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Spending $1,000 or even $10,000 on a generator is justifiable for homeowners who regularly experience power outages. It doesn't make sense, however, to let a generator sit for months at a time and then expect it to start right up when backup power is needed. Nevertheless, many people fail to perform routine generator maintenance such as running the unit once-per-month, emptying it of fuel when not in use, and changing the oil every six months. If you're guilty of this, or if your generator isn't working correctly in spite of proper maintenance, be sure to have it serviced before storm season hits your area.
Common Generator Problems
One of the most common generator problems is that the unit simply won't start. A generator that isn't run regularly or doesn't have the gas drained during periods of inactivity can develop a gummed-up carburetor. Removing the fuel and drying out the system with an air compressor might solve the problem, or the carburetor may need to be replaced altogether, along with the oil and air filters. Other reasons why a generator won't start include:
- Battery failure or bad battery connections
- Low coolant, oil, or fuel (possibly due to a leak)
- Dirty or bad spark plugs
- The generator is overloaded
- The engine choke needs to be repositioned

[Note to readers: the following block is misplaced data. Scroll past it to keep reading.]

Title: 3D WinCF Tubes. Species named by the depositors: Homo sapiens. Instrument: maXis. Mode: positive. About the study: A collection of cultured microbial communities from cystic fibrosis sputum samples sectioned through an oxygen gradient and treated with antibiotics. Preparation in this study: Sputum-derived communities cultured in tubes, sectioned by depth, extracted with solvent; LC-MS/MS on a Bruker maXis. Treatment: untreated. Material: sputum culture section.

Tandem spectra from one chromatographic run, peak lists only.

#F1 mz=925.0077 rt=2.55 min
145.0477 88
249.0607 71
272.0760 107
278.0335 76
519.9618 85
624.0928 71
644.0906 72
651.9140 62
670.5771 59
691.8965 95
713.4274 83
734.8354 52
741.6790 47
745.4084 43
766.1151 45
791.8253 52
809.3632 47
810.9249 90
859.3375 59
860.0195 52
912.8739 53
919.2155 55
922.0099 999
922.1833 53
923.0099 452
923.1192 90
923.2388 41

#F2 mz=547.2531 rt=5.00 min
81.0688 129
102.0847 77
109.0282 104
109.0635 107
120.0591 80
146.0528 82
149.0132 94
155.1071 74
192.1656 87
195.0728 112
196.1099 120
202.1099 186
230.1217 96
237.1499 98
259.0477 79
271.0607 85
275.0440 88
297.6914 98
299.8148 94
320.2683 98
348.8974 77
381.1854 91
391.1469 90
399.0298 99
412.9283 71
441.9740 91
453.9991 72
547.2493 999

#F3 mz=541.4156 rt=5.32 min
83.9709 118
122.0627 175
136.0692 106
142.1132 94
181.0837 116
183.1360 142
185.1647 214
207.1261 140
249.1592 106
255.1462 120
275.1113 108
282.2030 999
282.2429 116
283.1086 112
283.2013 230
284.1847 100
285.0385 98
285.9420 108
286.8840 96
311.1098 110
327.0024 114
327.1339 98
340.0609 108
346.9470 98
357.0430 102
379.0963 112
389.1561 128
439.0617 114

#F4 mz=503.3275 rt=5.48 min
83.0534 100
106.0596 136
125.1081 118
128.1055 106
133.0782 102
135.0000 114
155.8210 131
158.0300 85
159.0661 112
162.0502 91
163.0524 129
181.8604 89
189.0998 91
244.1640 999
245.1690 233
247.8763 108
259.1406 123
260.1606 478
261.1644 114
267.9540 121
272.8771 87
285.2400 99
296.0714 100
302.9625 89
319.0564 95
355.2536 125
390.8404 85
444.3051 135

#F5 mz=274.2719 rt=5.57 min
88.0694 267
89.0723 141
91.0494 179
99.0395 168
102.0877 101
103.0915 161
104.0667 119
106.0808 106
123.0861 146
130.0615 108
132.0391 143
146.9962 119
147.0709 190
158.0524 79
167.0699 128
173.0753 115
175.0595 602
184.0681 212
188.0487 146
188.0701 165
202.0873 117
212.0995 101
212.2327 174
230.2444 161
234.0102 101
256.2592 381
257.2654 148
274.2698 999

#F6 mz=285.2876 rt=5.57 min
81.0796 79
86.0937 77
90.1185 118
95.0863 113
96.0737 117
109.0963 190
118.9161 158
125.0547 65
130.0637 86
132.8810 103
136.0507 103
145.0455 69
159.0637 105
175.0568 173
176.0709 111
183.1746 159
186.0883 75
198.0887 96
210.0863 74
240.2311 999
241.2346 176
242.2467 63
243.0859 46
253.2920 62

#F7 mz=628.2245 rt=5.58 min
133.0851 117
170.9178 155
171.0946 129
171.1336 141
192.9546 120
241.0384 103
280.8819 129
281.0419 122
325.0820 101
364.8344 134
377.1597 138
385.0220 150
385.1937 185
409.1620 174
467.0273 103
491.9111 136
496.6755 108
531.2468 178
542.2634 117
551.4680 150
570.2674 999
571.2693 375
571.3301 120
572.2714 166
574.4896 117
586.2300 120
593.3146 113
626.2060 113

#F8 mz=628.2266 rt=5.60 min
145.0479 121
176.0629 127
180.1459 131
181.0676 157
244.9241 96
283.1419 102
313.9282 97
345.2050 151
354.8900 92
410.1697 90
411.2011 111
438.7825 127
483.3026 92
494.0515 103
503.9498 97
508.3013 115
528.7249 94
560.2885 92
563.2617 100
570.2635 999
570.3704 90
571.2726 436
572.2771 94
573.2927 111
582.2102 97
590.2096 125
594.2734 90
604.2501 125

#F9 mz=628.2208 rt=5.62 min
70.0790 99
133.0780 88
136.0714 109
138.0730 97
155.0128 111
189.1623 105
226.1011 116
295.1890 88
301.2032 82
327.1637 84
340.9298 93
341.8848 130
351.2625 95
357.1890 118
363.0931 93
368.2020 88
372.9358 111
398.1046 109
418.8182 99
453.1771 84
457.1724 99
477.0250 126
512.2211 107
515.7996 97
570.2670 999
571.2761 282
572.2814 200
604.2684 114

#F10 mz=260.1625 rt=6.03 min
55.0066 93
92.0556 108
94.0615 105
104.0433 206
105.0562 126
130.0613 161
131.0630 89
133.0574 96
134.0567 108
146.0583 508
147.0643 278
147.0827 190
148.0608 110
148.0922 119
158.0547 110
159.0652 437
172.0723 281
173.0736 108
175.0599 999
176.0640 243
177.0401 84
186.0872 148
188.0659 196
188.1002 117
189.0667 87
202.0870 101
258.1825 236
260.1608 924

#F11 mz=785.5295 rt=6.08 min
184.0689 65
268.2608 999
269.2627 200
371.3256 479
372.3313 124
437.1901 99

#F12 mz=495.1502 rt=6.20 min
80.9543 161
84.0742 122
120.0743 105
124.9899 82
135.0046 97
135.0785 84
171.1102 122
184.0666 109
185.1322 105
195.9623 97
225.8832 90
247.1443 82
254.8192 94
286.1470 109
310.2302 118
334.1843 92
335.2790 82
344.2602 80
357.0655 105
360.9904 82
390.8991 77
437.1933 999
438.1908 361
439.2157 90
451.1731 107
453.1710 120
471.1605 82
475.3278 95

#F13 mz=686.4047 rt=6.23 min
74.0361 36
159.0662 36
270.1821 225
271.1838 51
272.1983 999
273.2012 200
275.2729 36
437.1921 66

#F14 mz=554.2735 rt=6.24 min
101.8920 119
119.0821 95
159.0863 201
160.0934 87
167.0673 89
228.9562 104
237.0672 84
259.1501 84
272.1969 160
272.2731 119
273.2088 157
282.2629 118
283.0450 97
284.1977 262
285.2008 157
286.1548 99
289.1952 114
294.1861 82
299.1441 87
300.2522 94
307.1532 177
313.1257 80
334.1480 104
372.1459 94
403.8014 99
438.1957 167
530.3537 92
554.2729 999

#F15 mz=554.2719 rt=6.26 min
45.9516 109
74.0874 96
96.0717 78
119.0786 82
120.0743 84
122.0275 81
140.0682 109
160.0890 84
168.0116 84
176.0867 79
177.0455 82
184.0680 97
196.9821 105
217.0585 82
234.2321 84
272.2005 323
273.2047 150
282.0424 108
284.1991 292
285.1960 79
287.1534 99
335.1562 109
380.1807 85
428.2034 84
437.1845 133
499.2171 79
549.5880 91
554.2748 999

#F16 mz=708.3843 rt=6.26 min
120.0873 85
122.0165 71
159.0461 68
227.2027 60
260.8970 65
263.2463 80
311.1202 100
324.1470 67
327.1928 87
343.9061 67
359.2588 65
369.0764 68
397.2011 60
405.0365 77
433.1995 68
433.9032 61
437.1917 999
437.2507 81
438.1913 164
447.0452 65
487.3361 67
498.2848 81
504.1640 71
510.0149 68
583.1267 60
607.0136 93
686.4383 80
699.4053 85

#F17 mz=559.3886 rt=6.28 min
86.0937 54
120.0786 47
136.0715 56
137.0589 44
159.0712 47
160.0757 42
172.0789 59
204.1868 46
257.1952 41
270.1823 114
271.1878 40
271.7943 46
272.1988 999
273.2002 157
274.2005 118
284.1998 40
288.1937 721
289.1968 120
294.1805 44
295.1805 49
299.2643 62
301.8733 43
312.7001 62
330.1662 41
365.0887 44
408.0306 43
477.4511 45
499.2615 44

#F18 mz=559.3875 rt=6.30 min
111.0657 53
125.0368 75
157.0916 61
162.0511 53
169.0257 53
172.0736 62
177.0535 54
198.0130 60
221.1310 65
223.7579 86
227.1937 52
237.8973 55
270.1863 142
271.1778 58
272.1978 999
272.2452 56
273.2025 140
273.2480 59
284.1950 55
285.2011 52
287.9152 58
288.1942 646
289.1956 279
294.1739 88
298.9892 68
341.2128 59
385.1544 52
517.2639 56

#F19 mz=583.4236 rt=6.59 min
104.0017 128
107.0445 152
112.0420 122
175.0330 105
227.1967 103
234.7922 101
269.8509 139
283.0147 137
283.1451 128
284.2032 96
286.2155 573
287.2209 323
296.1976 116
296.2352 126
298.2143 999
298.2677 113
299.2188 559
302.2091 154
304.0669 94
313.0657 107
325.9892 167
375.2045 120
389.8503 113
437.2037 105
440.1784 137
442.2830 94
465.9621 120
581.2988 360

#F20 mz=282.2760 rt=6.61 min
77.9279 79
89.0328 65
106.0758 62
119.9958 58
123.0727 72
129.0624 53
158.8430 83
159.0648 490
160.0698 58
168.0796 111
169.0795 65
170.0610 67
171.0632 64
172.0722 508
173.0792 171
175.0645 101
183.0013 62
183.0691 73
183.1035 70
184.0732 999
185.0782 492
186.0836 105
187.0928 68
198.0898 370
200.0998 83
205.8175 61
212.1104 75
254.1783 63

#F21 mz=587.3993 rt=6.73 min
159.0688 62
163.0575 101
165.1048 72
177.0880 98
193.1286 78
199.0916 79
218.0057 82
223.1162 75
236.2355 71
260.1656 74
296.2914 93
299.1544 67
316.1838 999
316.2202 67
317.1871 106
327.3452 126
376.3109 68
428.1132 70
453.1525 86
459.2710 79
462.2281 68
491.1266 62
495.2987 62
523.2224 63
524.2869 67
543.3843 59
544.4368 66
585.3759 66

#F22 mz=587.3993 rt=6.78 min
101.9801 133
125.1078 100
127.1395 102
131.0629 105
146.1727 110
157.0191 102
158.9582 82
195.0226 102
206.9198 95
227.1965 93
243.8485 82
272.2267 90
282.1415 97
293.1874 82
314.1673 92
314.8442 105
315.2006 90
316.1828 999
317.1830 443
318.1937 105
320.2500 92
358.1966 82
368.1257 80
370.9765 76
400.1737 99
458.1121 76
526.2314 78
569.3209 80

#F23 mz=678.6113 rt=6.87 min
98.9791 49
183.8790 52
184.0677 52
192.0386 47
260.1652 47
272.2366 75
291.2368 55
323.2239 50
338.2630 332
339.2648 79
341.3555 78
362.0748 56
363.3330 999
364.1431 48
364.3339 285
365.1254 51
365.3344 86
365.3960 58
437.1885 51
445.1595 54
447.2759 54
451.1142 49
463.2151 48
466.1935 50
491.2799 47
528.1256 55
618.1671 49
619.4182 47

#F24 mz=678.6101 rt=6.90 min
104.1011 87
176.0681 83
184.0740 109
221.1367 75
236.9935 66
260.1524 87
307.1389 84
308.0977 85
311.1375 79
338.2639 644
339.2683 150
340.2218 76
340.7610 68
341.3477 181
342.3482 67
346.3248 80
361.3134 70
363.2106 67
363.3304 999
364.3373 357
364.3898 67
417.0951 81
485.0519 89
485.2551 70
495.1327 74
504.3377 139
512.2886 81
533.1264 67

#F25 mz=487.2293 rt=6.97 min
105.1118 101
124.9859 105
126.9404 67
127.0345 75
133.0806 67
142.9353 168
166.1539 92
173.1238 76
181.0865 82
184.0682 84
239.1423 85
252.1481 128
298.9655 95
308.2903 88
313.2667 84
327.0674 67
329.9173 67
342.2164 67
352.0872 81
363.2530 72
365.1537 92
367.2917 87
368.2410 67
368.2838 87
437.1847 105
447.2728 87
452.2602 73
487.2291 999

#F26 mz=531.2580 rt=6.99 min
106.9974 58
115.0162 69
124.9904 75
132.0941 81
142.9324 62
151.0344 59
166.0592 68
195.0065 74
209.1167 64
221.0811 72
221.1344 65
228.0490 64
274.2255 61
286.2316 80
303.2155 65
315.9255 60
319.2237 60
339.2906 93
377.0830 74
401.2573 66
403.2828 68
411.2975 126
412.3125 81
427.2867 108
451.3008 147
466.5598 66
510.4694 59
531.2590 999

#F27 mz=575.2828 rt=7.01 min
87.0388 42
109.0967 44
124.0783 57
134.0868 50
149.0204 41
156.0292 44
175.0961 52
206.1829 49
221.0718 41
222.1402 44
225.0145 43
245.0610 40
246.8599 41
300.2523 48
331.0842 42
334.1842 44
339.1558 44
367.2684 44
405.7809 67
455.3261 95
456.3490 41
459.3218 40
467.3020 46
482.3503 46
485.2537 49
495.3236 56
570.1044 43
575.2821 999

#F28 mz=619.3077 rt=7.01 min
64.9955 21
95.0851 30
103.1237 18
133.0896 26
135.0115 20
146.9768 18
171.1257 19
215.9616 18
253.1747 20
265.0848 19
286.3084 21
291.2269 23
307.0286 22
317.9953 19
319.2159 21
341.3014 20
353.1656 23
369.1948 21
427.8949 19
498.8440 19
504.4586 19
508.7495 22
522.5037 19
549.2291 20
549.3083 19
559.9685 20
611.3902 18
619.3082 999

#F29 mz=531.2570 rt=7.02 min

- The on/off switch is set to "off"
Some of the issues described above can be addressed by a do-it-yourselfer with basic mechanic skills. Other problems, however, such as a generator that won't deliver power (or wont' deliver enough power), could be caused by a bad stator, a bad rotor, or another electrical problem. Inadequate power can also be related to an engine/generator connection problem or burned out fuses. If the generator is a stand-by unit that's connected to the home's natural gas or propane line, the issue might lie with the fuel tank and should be handled by your utility provider.
Keep in mind that generators have many moving parts, and a given problem can have several possible causes. A larger generator, moreover, is more complicated, making diagnosing a problem more difficult and repairing it more expensive. Depending on what's wrong, your best bet may be to hire an electrician, call the utility company, or bring the generator to a dealer or a small engine repair shop. To determine the correct course of action, speak with at least three local professionals.
Generator Repair Average Costs
- A generator repair can cost anywhere from $60 to $600, although the average cost is $200 to $400.
- Reviving a generator that doesn't start due to neglect might cost $65 to $130. Having a new battery installed or new oil and air filters installed costs $50 to $60; a new carburetor costs around $120 installed.
- Hiring a generator technician costs $60 to $75 per hour; an electrician costs $40 to $100.
- Many generator parts cost $50 or less; others cost $100 to $300 or even $500 to $1,000 and up. When evaluating whether a repair is worth the money, keep in mind that a new portable generator costs $400 to $1,000, while a stationary generator costs roughly $5,000 to $10,000.